Retro-gradeness was analyzed as a chiastic structure which occurs in the process of continuation (concatenation, prolongation) of morphograms. Obviously, the mediation of logical functions, like in (AND, AND, AND), is a case of chaining (composing) functions and morphograms.

Mediation of ANDtypeset structuremight category-theoretically be modeled by cod(AND1)= dom(AND2), with the commuting morphism (AND3)and the properties dom(AND1)= dom(AND3)and cod(AND2)= cod(AND3) and the presumption of a single universe of objects and morphisms.

But this construction gets a chiastic interpretation and formalization in a polycontextural setting with diffferent, i.e. discontextural universes and morphisms.
Chiasms are retro-grade constructions working as an interplay of ‘memory'- and ‘computing'-functions of memristors in different roles.

Example of some combinations of mediation of junctors

typeset structure typeset structure typeset structure

Each logical AND is emulated by memristive devices, memristors only or mixed with other mem-capacitators, mem-inductors, as Di Ventra et al defined and simulated it. Such memristive constructions are not yet focused on the time- and history dependence of the used memristors.

A new use of memristors enters the theater whith the interactions between memristors of different domains. This mechanism of connecting different domains happens in the mode of chiasms which are defined by their retro-grade properties.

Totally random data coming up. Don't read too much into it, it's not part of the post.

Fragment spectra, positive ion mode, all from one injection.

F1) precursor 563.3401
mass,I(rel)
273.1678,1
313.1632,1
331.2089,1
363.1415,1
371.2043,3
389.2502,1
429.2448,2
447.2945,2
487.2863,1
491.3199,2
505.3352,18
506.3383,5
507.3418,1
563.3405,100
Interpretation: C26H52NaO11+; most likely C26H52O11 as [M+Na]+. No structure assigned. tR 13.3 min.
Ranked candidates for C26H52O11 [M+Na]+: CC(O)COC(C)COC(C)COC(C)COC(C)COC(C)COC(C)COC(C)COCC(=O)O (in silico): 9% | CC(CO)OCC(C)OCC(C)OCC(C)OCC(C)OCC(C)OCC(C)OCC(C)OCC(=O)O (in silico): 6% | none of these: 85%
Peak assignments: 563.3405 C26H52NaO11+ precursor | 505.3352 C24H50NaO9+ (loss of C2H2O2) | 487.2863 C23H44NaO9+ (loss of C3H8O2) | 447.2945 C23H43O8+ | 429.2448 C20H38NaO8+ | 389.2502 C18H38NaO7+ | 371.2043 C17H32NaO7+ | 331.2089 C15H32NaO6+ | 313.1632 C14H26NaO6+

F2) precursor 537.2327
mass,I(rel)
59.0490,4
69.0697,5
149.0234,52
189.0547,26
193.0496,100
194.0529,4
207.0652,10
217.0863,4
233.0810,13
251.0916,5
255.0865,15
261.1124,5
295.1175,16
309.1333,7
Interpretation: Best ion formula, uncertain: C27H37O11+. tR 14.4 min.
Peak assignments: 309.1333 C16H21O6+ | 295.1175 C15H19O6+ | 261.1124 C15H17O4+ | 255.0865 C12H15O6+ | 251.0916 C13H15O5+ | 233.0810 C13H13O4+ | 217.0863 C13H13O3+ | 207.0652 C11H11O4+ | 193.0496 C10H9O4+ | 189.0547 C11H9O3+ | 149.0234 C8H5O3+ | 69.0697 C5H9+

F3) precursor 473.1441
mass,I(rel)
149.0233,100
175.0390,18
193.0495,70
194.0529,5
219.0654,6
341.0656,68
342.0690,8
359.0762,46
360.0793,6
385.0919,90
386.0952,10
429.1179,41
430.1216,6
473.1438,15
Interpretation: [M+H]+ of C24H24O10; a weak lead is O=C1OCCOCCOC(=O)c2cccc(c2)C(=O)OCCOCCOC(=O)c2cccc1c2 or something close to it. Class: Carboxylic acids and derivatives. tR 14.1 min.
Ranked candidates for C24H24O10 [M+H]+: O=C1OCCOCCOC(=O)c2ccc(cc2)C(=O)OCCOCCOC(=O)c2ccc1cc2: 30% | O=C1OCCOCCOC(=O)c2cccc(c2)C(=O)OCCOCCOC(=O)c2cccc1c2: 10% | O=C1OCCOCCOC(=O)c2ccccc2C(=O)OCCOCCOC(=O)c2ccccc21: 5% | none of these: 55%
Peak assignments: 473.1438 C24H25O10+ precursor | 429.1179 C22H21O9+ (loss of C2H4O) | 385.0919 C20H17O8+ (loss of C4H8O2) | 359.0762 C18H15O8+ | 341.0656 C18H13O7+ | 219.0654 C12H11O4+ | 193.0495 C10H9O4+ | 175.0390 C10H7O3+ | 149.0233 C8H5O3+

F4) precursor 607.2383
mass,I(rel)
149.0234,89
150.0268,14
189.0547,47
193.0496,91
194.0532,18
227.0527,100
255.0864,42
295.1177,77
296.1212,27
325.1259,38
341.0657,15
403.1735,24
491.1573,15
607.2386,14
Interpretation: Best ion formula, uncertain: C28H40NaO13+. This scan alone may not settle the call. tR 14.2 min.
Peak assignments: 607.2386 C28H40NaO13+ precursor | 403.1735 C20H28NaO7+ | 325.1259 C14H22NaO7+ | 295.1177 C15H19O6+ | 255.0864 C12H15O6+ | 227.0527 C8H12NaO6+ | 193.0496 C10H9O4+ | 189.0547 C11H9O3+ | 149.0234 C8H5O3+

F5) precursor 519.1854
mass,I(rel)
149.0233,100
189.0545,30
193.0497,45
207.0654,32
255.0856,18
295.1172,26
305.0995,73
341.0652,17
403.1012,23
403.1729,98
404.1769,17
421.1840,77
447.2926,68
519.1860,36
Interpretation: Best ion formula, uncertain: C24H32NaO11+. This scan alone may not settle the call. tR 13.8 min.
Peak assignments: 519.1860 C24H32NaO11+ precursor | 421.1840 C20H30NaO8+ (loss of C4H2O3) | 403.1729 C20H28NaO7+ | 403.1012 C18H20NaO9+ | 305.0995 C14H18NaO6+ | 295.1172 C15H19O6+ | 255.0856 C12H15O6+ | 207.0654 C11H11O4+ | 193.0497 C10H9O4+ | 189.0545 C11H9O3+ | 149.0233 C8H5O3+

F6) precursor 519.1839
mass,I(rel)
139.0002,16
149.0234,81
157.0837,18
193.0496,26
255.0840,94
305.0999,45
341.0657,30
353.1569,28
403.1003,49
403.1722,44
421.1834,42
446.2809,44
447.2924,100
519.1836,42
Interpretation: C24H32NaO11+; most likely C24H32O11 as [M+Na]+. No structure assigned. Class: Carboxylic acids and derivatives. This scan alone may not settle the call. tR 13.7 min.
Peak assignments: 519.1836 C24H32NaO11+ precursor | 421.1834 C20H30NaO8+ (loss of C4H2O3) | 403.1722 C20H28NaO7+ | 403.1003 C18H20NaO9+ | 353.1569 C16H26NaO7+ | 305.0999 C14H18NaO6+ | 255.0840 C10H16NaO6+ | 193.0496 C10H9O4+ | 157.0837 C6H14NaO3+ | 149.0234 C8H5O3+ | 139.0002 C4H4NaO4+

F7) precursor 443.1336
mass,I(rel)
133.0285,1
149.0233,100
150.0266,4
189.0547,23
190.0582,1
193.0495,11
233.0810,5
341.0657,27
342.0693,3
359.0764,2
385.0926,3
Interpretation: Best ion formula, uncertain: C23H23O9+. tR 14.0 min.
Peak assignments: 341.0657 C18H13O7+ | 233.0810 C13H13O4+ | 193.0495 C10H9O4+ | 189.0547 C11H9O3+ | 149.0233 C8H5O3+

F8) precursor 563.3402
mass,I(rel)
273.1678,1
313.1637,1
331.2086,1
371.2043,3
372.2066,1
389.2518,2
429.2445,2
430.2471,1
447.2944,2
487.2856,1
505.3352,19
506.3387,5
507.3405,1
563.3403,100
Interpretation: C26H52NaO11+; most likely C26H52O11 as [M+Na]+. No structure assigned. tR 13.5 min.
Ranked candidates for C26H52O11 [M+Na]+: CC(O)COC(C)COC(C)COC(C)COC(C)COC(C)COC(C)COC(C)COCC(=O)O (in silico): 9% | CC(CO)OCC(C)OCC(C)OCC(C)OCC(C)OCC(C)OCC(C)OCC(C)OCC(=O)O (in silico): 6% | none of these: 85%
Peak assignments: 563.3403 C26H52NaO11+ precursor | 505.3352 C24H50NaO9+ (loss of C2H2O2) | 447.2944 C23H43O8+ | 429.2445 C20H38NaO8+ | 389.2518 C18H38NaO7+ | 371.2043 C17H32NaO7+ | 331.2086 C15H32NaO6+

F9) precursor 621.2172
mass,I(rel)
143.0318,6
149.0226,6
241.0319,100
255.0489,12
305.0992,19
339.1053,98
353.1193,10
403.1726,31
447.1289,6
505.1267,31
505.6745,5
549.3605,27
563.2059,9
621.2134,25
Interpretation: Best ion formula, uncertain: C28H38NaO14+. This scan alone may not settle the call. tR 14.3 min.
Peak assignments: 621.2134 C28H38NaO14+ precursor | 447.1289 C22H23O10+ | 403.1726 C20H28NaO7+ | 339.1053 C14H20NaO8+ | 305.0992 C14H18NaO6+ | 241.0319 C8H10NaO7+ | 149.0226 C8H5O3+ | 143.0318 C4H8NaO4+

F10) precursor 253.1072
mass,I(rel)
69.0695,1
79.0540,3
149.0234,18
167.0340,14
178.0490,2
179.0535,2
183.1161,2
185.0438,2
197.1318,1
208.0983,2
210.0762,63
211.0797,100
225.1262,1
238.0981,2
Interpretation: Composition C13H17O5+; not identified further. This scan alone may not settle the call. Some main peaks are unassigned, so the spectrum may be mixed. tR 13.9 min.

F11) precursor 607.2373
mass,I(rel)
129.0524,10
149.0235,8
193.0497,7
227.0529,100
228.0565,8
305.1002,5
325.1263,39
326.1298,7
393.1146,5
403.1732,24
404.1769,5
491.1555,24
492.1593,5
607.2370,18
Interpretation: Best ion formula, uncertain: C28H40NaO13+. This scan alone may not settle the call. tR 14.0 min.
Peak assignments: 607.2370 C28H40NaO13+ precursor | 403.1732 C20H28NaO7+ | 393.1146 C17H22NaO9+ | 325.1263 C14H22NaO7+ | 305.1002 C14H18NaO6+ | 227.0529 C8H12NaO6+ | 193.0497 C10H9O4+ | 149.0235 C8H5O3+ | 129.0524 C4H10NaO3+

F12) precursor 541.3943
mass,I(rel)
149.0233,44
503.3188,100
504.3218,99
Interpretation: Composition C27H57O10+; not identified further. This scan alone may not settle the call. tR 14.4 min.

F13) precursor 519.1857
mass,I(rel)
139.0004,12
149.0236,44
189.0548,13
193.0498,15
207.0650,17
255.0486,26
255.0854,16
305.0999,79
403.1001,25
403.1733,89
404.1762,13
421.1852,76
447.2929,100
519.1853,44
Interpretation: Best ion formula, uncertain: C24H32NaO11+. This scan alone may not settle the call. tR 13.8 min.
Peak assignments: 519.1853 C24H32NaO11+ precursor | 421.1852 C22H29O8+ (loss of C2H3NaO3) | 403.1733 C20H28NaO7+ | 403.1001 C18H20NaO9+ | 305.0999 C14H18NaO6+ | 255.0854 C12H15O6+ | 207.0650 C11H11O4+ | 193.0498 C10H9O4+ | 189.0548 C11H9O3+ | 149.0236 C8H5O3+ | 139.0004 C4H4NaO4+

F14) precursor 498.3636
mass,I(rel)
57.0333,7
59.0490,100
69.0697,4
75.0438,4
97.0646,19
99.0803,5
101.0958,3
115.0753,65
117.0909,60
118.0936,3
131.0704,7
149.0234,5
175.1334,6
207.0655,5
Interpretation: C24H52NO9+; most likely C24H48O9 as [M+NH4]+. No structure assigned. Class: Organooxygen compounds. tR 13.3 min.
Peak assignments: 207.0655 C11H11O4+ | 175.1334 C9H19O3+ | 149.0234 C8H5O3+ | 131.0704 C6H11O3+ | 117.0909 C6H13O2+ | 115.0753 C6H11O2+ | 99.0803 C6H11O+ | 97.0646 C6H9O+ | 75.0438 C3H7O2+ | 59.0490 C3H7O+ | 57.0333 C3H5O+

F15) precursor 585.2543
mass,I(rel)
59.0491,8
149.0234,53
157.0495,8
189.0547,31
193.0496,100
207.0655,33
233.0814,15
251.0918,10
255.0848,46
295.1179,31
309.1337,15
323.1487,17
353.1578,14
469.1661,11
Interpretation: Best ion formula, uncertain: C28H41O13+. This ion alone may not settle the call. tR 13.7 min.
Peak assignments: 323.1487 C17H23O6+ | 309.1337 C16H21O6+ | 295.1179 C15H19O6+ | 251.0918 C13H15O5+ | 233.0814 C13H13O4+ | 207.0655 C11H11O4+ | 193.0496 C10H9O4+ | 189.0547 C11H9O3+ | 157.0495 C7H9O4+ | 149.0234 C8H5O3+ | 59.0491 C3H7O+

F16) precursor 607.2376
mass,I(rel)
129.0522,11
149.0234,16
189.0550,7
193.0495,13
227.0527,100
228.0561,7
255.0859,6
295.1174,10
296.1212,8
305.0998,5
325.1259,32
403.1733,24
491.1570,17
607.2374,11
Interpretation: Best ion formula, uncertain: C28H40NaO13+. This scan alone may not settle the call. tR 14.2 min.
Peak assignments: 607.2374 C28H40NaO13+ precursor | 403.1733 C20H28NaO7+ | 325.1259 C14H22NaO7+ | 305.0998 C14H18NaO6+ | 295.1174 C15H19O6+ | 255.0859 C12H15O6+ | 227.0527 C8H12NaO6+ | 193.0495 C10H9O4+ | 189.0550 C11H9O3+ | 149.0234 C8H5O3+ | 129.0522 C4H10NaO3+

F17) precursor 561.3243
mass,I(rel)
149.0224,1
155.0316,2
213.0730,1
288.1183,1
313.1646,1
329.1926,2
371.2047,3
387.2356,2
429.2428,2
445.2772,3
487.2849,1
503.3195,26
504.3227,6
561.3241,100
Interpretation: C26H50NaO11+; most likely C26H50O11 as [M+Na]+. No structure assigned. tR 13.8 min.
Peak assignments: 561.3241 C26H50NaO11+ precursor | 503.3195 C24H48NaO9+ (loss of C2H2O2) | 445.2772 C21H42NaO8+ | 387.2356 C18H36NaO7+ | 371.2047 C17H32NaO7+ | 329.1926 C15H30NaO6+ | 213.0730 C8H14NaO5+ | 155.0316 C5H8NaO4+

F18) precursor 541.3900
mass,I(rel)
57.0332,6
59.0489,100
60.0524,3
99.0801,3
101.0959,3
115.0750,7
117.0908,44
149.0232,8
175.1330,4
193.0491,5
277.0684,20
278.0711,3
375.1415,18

Hence, memrisor-based logical junctions are mediated by memristive elements exploiting their memristive features of retro-gradeness. Hence, the focus on the roles of memristors are different, on a first-level interpretation, memristors are defining junctors without any involvement in retro-gradeness. On a second-order level, the memristive property of retro-gradeness o the behavior of memristors is in the focus and utilized for the mediation of memristive structures of different loci (domains).

Short remainder of the internal structure of chiastic mediation <br />     ^ ... > With α as domain, and ω as codomain of the mediation of the levels (domains) 1 and 2.

2.  Modeling and emulating logical operators

2.1.  Modeling and emulating material implication

Lehtonen’s example for the emulation of material implication with two memristors and 1 resistor only.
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2.2.  Memristive modeling and emulating of logical functions

2.2.1.  Di Ventra’s physical model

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"Fig. 6. (Color online) Electronic circuit for Boolean logic and arithmetic operations.
In this circuit, an array of N